Fruit juice decision “against all logic”
The Australian citrus industry is “shocked and disappointed” with last Friday’s decision by state and territory ministers to endorse a Health Star Rating system that suggests diet cola is a healthier choice than fresh Australian juice.
The Food Regulation Forum, comprising ministers from every Australian state and territory, met last week and rejected Federal Agriculture Minister David Littleproud’s proposal to award fresh juice 4 stars in recognition of its nutritional value. The decision slashes the health ratings of 100 percent, no-added-sugar juice from 5 stars to as low as 2.5.
While NSW and South Australia supported Minister Littleproud’s proposal, Victoria, Queensland, Tasmania, Western Australia, the NT, ACT and New Zealand rejected it.
Citrus Australia CEO Nathan Hancock says these governments have “lost their way”.
“We are gutted for our growers that produce world-class juice for the Australian population, only to be told Diet Coke is the better option,” he says. “What message does that tell the Australian agriculture industry and Australian consumers?”
Industry let down
Hancock claims that governments have missed a chance to encourage Australians to consume more fruit and vegetables in the form of juice, instead choosing to “cave to the anti-sugar brigade against all logic”.
“It is a sad day not only for juice growers who already do it tough, and who now have a question mark over the long-term viability of their industry as a result of the lost sales that will result from this decision, but for the entire agricultural industry who have been let down by their elected representatives,” he says.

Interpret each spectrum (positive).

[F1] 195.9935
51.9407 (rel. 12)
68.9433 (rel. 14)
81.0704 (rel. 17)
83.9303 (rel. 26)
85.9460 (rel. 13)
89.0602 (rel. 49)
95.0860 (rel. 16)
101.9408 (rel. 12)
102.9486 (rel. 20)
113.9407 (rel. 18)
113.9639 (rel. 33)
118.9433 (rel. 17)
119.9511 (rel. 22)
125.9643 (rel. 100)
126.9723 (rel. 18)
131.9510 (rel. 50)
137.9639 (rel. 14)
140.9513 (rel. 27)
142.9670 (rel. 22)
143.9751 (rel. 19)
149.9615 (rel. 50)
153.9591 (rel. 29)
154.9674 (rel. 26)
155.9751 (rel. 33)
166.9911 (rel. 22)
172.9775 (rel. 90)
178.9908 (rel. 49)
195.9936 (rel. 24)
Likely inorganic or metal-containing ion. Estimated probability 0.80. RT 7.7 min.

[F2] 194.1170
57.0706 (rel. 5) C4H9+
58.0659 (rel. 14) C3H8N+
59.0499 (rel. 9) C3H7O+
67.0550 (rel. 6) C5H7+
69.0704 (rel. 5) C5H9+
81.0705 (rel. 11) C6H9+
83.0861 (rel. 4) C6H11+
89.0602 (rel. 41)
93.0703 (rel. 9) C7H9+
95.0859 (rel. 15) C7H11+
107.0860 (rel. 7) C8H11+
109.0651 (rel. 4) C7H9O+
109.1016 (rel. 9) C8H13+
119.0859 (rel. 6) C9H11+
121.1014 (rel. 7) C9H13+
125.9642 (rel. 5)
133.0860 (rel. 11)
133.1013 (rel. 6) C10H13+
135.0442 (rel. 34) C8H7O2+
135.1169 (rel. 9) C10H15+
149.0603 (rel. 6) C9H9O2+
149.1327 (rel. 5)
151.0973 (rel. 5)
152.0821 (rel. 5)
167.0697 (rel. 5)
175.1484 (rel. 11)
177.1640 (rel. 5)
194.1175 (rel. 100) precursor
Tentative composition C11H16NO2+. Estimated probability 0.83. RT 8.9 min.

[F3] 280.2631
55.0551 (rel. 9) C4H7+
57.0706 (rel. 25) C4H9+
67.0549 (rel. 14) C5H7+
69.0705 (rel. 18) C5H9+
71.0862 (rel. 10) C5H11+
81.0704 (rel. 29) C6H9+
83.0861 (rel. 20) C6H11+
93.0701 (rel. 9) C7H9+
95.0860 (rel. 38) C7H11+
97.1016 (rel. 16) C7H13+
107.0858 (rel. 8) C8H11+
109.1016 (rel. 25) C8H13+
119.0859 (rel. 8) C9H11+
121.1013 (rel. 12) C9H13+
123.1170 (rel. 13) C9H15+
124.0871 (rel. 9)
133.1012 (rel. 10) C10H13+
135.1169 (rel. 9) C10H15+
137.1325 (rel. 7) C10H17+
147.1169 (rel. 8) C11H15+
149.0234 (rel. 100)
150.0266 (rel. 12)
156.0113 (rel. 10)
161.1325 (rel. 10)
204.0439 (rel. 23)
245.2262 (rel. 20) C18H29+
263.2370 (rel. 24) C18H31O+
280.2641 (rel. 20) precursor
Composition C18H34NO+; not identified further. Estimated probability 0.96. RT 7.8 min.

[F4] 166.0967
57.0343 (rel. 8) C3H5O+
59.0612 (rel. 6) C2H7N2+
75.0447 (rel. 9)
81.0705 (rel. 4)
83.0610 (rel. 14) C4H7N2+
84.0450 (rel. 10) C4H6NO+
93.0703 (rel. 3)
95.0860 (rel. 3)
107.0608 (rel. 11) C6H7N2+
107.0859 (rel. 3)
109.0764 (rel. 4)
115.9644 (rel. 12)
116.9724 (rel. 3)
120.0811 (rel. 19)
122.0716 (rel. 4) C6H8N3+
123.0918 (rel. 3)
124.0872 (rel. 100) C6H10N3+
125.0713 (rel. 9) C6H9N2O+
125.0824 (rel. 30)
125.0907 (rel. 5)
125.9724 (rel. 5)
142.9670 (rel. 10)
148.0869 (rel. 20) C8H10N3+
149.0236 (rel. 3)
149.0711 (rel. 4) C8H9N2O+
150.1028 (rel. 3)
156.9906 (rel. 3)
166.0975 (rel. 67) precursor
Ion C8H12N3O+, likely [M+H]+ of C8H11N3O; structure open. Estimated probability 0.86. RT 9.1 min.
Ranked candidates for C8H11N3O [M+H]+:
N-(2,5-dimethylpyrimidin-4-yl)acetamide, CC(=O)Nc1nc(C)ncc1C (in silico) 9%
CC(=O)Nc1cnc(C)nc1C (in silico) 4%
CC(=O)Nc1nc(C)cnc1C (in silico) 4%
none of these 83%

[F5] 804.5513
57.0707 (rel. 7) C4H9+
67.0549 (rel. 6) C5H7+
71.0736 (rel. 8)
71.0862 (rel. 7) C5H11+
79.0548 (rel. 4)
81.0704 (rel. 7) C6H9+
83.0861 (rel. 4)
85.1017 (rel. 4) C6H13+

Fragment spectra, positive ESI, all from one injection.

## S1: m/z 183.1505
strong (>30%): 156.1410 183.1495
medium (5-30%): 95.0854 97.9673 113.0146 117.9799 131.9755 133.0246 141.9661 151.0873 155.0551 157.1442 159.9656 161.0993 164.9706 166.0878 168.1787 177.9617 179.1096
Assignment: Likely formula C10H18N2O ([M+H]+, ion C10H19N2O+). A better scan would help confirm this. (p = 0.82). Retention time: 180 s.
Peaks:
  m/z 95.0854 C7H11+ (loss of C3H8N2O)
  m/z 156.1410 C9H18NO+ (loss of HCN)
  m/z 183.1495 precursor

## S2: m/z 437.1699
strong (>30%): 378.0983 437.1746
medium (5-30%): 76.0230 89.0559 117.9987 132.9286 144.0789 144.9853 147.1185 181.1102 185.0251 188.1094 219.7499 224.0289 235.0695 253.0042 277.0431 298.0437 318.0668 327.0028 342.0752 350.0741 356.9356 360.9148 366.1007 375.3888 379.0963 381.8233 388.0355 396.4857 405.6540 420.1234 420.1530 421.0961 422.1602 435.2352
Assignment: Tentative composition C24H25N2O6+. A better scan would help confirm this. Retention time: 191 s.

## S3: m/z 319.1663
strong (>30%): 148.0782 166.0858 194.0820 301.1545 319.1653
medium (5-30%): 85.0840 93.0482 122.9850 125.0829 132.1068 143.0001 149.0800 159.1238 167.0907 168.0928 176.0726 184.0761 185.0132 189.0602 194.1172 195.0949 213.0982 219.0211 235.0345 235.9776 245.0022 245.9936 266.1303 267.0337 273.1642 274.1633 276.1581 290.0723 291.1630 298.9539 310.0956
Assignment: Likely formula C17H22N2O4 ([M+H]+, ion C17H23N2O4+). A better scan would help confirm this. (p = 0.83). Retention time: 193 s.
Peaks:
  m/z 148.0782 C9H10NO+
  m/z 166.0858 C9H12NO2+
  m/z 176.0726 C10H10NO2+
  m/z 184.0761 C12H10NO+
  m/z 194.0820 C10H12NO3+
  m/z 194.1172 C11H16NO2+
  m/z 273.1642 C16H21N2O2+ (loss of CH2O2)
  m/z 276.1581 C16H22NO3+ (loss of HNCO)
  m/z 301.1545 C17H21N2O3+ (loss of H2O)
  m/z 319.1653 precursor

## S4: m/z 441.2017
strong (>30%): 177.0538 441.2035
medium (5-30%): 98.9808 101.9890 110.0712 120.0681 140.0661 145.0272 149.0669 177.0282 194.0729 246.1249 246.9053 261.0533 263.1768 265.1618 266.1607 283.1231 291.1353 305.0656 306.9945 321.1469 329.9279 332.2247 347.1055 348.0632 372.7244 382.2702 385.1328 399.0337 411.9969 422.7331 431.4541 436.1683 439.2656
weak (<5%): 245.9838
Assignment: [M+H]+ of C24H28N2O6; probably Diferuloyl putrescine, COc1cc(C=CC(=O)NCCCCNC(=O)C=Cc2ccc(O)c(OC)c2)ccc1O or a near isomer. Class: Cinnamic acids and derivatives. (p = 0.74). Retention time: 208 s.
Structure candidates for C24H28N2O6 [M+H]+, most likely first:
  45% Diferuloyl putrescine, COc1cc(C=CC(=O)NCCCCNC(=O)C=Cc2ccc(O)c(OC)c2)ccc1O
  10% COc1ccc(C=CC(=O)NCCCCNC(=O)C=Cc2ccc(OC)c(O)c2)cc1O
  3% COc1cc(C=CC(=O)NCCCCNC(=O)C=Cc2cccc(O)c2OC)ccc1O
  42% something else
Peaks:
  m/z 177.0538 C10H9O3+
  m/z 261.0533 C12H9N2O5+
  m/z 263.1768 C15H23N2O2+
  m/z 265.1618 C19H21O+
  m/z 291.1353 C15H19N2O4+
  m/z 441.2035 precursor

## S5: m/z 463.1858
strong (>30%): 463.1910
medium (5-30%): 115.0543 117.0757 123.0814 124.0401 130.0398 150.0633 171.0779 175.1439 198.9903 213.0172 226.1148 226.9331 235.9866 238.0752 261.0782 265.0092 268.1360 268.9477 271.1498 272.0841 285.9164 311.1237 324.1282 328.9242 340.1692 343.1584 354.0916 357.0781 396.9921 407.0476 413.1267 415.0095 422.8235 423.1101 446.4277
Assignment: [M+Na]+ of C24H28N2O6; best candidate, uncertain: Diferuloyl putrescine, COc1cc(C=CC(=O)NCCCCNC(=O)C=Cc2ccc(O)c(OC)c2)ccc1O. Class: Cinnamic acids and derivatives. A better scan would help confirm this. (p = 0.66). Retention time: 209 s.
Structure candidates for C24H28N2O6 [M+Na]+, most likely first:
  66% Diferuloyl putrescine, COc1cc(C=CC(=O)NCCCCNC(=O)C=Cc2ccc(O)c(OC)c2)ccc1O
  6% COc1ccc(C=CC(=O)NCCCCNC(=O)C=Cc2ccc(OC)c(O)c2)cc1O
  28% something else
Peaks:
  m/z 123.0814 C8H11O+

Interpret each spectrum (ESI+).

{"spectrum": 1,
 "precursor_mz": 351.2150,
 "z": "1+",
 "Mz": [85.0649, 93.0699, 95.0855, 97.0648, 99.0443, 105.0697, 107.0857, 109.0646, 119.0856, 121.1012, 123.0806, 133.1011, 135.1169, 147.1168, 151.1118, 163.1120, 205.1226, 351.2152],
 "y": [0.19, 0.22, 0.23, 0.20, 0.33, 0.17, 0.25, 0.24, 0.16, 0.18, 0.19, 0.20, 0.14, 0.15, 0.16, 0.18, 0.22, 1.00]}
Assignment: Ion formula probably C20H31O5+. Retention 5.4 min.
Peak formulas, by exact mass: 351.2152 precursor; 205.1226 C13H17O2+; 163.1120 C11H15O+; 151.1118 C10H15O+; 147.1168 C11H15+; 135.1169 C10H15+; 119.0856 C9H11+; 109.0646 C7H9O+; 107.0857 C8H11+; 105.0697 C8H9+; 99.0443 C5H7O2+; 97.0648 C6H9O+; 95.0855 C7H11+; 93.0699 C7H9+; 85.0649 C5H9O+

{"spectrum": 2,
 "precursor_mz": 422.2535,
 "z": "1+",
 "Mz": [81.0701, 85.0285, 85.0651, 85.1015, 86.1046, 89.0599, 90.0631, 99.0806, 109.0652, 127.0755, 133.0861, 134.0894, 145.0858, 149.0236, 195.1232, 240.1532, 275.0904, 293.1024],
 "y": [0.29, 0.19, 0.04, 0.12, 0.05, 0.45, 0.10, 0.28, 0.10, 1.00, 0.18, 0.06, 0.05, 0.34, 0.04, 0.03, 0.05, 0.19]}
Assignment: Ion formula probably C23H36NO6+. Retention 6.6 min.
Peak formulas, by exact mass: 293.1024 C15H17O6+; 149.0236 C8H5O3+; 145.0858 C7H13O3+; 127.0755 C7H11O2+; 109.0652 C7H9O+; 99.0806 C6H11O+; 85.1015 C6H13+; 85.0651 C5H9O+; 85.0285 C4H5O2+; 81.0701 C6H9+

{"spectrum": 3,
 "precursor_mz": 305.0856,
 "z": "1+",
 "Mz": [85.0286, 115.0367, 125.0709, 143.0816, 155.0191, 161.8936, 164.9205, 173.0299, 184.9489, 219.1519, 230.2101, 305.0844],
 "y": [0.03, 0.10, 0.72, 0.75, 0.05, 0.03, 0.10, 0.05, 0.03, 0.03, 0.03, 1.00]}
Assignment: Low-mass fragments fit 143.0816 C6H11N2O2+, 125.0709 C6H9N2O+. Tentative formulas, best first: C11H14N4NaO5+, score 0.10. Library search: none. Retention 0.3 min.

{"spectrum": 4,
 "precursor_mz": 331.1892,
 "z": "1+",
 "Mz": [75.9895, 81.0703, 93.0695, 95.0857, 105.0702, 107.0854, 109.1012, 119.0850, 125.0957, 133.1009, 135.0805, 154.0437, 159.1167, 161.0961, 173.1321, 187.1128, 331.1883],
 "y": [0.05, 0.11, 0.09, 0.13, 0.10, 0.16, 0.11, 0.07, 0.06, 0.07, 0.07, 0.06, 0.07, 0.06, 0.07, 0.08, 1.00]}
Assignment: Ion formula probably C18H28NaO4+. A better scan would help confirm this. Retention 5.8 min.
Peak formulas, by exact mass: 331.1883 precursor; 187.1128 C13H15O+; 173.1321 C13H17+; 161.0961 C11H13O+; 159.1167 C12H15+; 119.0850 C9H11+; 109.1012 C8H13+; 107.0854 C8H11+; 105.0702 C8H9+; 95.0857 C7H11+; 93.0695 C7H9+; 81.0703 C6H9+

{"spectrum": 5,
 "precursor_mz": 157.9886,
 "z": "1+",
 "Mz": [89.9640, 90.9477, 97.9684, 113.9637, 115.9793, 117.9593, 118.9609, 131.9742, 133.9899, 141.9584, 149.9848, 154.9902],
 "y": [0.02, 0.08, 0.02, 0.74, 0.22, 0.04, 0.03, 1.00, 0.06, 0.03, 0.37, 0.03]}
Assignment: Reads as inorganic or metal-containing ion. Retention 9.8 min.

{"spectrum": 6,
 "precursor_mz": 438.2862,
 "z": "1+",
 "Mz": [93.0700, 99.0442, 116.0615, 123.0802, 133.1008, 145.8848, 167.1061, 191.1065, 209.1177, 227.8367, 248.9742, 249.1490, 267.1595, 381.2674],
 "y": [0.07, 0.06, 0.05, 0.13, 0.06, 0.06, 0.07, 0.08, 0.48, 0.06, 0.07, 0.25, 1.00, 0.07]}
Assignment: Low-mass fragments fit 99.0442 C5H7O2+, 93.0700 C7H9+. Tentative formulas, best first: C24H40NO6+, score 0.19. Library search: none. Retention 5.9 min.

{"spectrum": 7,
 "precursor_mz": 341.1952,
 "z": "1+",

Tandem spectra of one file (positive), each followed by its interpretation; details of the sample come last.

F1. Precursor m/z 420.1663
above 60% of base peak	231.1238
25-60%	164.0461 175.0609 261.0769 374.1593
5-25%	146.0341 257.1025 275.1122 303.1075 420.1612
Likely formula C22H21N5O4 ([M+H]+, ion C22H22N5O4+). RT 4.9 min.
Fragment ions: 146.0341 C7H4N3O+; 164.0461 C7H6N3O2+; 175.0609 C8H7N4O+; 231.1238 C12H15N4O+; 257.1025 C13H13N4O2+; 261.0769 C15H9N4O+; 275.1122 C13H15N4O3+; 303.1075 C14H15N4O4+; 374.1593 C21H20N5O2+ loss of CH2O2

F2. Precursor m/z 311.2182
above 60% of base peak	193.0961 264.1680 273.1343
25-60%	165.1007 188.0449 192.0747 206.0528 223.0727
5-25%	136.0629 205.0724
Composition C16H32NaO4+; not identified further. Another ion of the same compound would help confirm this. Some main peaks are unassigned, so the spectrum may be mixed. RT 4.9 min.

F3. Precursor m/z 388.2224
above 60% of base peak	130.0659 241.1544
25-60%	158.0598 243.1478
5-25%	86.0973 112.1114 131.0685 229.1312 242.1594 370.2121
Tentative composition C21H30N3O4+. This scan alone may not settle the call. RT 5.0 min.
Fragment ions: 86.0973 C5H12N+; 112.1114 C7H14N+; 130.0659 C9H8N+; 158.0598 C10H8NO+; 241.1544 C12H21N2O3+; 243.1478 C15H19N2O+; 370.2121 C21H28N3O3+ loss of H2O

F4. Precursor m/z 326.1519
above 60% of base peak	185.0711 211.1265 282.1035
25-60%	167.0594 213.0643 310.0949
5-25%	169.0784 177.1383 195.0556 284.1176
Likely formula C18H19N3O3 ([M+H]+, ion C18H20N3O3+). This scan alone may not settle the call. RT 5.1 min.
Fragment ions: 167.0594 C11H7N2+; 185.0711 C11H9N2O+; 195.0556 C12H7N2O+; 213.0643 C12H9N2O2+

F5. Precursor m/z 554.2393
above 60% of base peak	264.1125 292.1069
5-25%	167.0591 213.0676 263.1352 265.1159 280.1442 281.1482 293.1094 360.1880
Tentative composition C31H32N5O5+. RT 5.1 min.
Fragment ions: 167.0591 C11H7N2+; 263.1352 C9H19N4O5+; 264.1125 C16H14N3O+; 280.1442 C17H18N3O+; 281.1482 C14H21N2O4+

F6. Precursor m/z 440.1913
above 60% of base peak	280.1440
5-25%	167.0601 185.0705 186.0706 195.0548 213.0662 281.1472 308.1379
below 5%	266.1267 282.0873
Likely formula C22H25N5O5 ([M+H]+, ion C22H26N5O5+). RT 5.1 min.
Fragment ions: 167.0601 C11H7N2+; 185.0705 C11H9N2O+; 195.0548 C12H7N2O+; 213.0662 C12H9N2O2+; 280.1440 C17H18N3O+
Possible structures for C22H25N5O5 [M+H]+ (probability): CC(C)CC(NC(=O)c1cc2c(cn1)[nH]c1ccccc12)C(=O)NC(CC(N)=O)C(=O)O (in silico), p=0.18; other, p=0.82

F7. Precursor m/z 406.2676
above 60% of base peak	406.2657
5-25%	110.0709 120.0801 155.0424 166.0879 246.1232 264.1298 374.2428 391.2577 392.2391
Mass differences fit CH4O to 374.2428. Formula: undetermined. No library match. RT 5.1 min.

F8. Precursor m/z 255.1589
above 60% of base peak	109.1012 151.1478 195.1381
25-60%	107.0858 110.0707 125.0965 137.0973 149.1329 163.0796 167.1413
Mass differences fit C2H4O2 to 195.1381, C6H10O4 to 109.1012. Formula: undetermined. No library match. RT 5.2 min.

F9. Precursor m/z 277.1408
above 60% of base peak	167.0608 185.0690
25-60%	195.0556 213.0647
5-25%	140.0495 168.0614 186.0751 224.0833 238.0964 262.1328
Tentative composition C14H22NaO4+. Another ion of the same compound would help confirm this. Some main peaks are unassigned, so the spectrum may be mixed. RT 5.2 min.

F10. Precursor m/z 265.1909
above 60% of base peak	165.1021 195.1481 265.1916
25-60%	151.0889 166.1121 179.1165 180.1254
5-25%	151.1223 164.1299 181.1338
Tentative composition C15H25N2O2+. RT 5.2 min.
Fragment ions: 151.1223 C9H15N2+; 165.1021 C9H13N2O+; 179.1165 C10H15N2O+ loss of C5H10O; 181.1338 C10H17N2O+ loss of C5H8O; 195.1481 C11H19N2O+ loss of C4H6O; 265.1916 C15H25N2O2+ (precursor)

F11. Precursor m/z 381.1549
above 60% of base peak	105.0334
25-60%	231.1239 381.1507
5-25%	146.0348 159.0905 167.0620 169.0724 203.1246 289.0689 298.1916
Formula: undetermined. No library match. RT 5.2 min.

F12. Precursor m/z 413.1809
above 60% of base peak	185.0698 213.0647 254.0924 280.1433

Hancock says he is particularly upset with the Western Australian, Victorian and Queensland governments, as these states reap the reward of strong citrus growing sectors.
A “disgraceful” decision
Minister Littleproud has called the move “madness”. He says rejecting his proposal to increase the rating of fresh juice “lacks common sense”.
“Fresh, vitamin-rich OJ is better than soft drink every day of the week,” he says. “Our Health Star Rating system should reflect this. At a time when we need more jobs, and our farm and food processing sectors need more support, governments are abandoning them.”
The minister also believes the new rating will cause consumer confusion. It will also impact sales in an already difficult year for farmers.
“The disgraceful decision has undermined the integrity of the entire Health Star Rating system,” he says. “It will lead to juice manufacturers dropping the health label altogether, leaving consumers worse off.”
Hancock says the integrity of the Health Star Rating system was already in question. For instance, chips can earn 3 stars. He says this will likely be the final nail in the coffin.
“Australians can have no confidence in this system to provide them with any advice on what to eat or drink,” he says. “It’s government intervention where it isn’t needed and is a mockery of the Australian consumer’s good sense.”